A second conductor 40 is installed between first positive terminal 22 and L-shaped plate 26. The second conductor 40 is preferably a flexible cable positioned parallel with the current path of spring conductor 24 to increase the current-carrying capability of plug 12 and thus accommodate higher power demands. In the preferred embodiment, second conductor 40 is composed of metallic braid.
A fuse 42 is interposed between the L-shaped plate 26 and the second positive terminal 34. Alternatively the fuse 42 can be interposed between the first negative terminal 28 and second negative terminal 36. This safety feature, which protects costly components within the remote accessory, is typically absent in prior art plugs.
In accordance with the invention, terminals 34 and 36 (at the output of receptacle 32) are geometrically identical to permit reversible interconnection with reversible connector 46 so that the D.C. current supplied to a remote accessory can be switched by axially rotating the reversible connector 46 with respect to plug 12.
As illustrated in FIG. 1, a first end 44 of D.C. cable 14 terminates with a reversible connector 46. The second end 48 terminates in remote accessory 16. Reversible connector 46 has two geometrically identical contacts 50 which reversibly mate electrically and mechanically with terminals 34 and 36 in output receptacle 32. Each contact 50 delivers current to a separate wire. The wires are insulated from each other and integrated into one unit to form a power cable 52. In order to deliver current of reversed polarity, contacts 50 on reversible connector 46 are geometrically identical, thus enabling either contact 50 to mate with either of terminals 34 or 36 in plug output receptacle 32. Since each contact 50 can mate with either terminal, the reversible connector 46 is connectable to plug output receptacle 32 in either of two orientations. A first orientation (shown in FIG. 3a) defines a first polarity 54 at remote accessory 16. In the alternative orientation (shown in FIG. 3b) reversible connector 46 is axially rotated 180° with respect to plug 12 to present a second polarity 56 at remote accessory 16.
In FIGS. 3a and 3b opposite sides of reversible connector 46 are designated as a first side 58 and a second side 60. At least one of the opposite sides 58 and 60 is appropriately marked to visually display the orientation of connector 46 (and the resulting polarity of current at remote accessory 16). In the preferred embodiment an indicator 62 is used which comprises a pair of LEDs. First LED 64 (which emits a first color) is embedded in the first side 58 and a second LED 66 (which emits a second color) is embedded in the second side 60. The LEDs are interconnected with the contacts 50 in connector 46 so that when the connector 46 is in the first orientation, the first color LED 64 faces up and is illuminated while the second color LED 66 faces down and is off. When the connector 46 is rotated to the second orientation, the second LED 66 faces up and is illuminated while the first LED 64 faces down and is off. Alternatively, all or a portion of one surface may be a different color from that of the other surface. Other symbols or marks, differing either in form or in color, may be affixed to or formed on or in the opposite sides 58 and 60.
The colors or symbols which represent polarity are preferably chosen to coordinate with the operation of the remote accessory 16. For example, in the embodiment using LEDs the colors can be blue and red to coordinate with the polarity-dependent modes of a thermoelectric heating/cooling device. In this case the LEDs are arranged such that the blue LED is illuminated when the thermoelectric device is operating in the cooling mode and the red LED is illuminated when the thermoelectric device is operating in the heating mode. Since polarity is changed by simply reversing the connector 46, the need for other polarity-reversing switches is eliminated.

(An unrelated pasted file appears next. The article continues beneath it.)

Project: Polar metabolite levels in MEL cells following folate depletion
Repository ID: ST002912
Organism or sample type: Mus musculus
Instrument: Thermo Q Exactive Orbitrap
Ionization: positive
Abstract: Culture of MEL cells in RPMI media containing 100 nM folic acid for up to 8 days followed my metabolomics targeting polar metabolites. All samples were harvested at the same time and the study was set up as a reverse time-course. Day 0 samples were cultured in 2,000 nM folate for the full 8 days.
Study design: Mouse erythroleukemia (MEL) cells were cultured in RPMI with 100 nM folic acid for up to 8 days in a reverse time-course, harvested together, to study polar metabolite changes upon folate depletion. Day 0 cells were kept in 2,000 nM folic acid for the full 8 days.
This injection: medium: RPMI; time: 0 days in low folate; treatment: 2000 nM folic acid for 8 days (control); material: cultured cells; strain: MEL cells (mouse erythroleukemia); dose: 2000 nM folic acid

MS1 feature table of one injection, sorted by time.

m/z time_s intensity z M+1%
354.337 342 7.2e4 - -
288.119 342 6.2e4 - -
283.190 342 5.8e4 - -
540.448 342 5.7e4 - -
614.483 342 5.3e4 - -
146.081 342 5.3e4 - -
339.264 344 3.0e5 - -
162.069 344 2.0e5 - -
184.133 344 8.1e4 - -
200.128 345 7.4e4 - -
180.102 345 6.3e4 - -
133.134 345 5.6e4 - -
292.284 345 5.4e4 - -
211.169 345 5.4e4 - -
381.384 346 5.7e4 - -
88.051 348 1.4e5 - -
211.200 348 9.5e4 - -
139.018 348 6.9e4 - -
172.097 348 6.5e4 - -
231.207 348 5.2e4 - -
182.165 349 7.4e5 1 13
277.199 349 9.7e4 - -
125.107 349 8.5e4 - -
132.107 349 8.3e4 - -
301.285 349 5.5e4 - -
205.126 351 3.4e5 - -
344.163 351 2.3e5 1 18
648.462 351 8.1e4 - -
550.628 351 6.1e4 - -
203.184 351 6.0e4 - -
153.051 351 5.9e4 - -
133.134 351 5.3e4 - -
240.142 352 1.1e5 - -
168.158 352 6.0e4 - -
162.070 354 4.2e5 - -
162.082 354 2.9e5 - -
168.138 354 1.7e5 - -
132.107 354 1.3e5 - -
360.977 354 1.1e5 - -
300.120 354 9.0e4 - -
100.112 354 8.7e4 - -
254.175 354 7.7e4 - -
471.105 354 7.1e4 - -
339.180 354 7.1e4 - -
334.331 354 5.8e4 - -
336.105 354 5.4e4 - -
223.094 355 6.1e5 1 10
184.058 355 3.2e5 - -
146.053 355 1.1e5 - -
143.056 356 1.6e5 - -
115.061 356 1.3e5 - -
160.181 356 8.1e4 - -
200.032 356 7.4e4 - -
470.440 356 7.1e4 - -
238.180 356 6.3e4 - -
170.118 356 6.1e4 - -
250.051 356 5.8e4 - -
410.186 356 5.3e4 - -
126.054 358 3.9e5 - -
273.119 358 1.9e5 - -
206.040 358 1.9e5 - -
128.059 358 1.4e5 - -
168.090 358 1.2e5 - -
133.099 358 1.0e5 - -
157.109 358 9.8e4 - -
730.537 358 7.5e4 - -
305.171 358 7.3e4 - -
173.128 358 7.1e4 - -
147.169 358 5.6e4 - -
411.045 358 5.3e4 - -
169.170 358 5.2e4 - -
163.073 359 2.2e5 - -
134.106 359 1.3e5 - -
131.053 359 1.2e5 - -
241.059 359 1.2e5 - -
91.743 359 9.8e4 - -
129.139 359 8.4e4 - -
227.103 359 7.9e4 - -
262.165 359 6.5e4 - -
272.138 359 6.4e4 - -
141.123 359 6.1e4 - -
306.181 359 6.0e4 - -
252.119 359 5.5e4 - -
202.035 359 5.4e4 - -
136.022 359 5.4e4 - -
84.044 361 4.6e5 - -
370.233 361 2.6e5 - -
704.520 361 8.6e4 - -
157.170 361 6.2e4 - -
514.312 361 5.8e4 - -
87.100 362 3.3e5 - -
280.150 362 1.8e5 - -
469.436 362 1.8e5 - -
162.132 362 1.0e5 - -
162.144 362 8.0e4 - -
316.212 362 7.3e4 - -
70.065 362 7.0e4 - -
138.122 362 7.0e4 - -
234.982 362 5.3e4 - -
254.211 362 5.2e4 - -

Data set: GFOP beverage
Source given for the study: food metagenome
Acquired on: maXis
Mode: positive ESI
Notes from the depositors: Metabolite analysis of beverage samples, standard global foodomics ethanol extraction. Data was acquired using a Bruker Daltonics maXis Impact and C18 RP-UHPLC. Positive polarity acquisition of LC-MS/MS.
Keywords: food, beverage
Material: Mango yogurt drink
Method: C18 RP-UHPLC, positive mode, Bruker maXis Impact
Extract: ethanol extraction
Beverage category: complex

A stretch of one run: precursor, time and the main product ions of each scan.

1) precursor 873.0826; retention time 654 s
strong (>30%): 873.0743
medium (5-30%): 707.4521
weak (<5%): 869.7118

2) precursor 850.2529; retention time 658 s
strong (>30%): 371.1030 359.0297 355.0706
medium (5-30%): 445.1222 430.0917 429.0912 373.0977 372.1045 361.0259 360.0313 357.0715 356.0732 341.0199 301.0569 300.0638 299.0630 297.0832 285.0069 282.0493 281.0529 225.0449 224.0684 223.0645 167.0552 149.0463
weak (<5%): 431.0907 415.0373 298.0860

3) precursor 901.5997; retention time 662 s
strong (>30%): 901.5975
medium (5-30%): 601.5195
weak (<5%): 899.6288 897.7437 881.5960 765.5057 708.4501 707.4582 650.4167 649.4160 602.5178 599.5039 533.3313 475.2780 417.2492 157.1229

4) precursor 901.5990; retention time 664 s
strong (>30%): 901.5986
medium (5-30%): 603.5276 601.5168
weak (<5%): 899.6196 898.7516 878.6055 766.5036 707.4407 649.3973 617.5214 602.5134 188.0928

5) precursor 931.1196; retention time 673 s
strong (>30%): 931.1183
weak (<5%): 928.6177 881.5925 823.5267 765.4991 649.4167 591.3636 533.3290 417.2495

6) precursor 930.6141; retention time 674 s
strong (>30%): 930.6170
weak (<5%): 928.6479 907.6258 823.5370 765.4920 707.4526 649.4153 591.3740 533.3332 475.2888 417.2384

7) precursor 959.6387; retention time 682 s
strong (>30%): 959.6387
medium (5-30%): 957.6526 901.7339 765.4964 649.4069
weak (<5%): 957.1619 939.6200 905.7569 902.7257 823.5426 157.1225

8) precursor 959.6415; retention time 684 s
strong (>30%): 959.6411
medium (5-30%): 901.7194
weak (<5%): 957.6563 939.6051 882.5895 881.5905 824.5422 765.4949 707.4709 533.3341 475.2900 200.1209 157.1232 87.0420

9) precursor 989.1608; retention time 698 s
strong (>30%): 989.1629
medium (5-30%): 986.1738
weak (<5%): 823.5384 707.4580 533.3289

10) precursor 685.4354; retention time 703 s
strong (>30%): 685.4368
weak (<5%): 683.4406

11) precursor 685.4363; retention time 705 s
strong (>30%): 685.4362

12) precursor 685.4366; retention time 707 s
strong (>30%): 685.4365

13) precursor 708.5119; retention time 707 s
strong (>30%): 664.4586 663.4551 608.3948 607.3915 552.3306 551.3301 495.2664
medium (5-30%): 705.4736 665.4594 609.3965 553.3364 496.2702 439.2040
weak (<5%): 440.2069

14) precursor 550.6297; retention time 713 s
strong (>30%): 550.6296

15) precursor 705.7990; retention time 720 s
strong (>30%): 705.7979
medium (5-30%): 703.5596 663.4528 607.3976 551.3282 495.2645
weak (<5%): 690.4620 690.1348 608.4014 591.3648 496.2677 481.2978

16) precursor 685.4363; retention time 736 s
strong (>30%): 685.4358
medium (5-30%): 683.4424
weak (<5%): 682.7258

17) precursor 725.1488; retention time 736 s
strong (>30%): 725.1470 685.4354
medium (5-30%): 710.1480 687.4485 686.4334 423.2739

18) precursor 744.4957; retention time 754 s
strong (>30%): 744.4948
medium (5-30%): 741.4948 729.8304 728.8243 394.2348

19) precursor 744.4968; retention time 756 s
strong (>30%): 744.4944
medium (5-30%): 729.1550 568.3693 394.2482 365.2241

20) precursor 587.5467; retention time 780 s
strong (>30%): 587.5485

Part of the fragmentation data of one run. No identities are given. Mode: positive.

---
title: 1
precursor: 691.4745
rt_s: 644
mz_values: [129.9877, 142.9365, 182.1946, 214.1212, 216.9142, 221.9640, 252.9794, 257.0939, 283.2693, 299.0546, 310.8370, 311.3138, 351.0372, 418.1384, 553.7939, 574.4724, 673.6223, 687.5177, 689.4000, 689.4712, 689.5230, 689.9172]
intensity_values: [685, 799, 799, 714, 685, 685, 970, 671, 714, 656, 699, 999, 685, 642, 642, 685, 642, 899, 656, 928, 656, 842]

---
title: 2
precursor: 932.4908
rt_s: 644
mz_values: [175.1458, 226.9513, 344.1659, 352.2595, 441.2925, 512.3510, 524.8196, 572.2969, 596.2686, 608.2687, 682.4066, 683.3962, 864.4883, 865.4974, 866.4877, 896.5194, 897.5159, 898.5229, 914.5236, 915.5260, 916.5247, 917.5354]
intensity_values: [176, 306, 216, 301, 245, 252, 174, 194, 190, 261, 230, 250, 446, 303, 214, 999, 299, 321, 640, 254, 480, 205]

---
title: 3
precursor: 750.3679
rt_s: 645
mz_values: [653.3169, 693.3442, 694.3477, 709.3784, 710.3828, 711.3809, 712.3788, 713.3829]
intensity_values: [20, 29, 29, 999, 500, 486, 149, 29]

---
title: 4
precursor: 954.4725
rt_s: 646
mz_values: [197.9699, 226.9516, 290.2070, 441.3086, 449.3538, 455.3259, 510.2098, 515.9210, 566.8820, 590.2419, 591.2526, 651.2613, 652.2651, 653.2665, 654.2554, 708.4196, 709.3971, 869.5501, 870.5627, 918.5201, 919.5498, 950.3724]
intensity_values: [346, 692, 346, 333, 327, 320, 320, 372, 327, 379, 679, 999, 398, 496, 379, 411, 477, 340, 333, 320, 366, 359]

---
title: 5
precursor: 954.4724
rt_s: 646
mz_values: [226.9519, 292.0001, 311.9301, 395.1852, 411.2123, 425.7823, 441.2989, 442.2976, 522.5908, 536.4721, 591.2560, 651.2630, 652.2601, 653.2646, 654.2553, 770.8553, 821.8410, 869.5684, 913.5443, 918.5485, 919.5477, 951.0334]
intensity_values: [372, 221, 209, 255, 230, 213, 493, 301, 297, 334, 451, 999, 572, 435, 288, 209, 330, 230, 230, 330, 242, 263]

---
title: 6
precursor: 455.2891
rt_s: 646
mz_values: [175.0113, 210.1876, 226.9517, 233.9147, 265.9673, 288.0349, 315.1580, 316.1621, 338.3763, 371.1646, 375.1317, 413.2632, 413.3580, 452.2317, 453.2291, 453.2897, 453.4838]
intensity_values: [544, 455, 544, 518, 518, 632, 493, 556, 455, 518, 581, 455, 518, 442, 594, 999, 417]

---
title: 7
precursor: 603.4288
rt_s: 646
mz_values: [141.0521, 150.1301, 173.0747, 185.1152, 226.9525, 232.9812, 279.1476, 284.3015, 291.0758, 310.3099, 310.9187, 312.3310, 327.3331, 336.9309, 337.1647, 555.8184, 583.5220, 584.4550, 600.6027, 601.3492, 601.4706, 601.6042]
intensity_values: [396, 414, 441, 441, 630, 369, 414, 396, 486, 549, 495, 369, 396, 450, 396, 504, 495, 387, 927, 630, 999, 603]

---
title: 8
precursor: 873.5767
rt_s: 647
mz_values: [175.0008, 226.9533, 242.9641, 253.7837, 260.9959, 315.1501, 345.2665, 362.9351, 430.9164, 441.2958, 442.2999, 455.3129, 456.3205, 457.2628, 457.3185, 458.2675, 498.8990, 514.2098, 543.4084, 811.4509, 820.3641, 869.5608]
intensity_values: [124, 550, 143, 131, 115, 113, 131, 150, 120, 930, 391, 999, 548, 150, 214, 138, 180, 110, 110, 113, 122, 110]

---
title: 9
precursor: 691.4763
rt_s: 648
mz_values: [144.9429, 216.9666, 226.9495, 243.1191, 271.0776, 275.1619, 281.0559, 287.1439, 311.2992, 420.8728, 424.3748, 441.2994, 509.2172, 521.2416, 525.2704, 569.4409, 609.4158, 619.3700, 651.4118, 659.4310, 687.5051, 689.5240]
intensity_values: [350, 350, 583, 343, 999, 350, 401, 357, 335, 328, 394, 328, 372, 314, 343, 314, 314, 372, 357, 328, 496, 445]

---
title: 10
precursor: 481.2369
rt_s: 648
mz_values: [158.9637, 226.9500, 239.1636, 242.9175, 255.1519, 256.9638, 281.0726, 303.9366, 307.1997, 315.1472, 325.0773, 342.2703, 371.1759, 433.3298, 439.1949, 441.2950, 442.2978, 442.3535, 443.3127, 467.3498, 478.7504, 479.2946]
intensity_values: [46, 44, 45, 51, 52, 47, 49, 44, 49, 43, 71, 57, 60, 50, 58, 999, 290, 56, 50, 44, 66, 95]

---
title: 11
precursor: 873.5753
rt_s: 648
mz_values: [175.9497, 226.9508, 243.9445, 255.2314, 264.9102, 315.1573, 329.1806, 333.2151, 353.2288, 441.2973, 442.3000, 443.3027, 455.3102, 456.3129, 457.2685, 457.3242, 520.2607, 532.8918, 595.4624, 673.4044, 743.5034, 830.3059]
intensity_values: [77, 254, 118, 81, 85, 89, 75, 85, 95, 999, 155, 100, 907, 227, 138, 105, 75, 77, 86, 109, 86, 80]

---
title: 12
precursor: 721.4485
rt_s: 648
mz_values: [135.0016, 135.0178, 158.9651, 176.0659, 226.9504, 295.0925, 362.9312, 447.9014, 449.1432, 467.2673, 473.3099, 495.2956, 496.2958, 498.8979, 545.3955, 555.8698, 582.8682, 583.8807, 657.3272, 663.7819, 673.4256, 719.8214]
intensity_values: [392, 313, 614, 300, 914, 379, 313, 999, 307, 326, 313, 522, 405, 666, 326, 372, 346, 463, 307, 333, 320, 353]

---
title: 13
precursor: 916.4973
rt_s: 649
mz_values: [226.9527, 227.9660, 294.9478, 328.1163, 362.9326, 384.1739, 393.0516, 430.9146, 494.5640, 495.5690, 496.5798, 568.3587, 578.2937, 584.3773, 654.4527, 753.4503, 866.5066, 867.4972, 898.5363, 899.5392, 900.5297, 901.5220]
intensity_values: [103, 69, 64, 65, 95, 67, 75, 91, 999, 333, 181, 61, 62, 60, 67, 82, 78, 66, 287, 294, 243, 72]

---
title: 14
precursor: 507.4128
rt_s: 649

An electrical schematic of the preferred embodiment of the invention is shown in FIG. 4. Second conductor 40 is shown adjacent the coiled spring conductor 24 since it is interconnected in parallel therewith. Fuse 42 is shown in the same current path. First LED 64 and second LED 66 are connected in parallel (with reversed polarity) between contacts 50. Similarly, LED 38 is interconnected between contacts 34 and 36 in plug 10.
From the foregoing it will be recognized that the principles of the invention may be employed in various arrangements to obtain the benefit of the many advantages and features disclosed. For example, instead of installing the reversible connector 46 on first end 44 at the interface with output receptacle 32, it might instead be installed on second end 48 at the interface with the remote accessory 16. It is to be understood, therefore, that even though numerous characteristics and advantages of the invention have been set forth together with the details of the structure and function of the invention, this disclosure is to be considered illustrative only. Various changes and modifications in detail, especially in matters of size, shape and arrangement of parts, may be made without departing from the spirit and scope of the invention as defined by the appended claims.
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|U.S. Classification||439/668, 439/638, 439/956|
|International Classification||H01R24/54, H01R24/20, H01R13/68, H01R24/58, H01R13/717|
|Cooperative Classification||H01R24/542, H01R13/717, H01R13/7175, H01R24/58, H01R13/68, H01R24/20, Y10S439/956, H01R2103/00|
|European Classification||H01R24/20, H01R24/58, H01R13/717L, H01R13/717|
|Jan 13, 1995||AS||Assignment|
Owner name: OPERATING TECHNICAL ELECTRONICS, INC.
Free format text: ASSIGNMENT OF ASSIGNORS INTEREST;ASSIGNOR:DERNEHL, JAMES U.;REEL/FRAME:007415/0867
Effective date: 19941223
|Mar 7, 2000||FPAY||Fee payment|
Year of fee payment: 4
|Aug 4, 2004||REMI||Maintenance fee reminder mailed|
|Jan 14, 2005||LAPS||Lapse for failure to pay maintenance fees|
|Mar 15, 2005||FP||Expired due to failure to pay maintenance fee|
Effective date: 20050114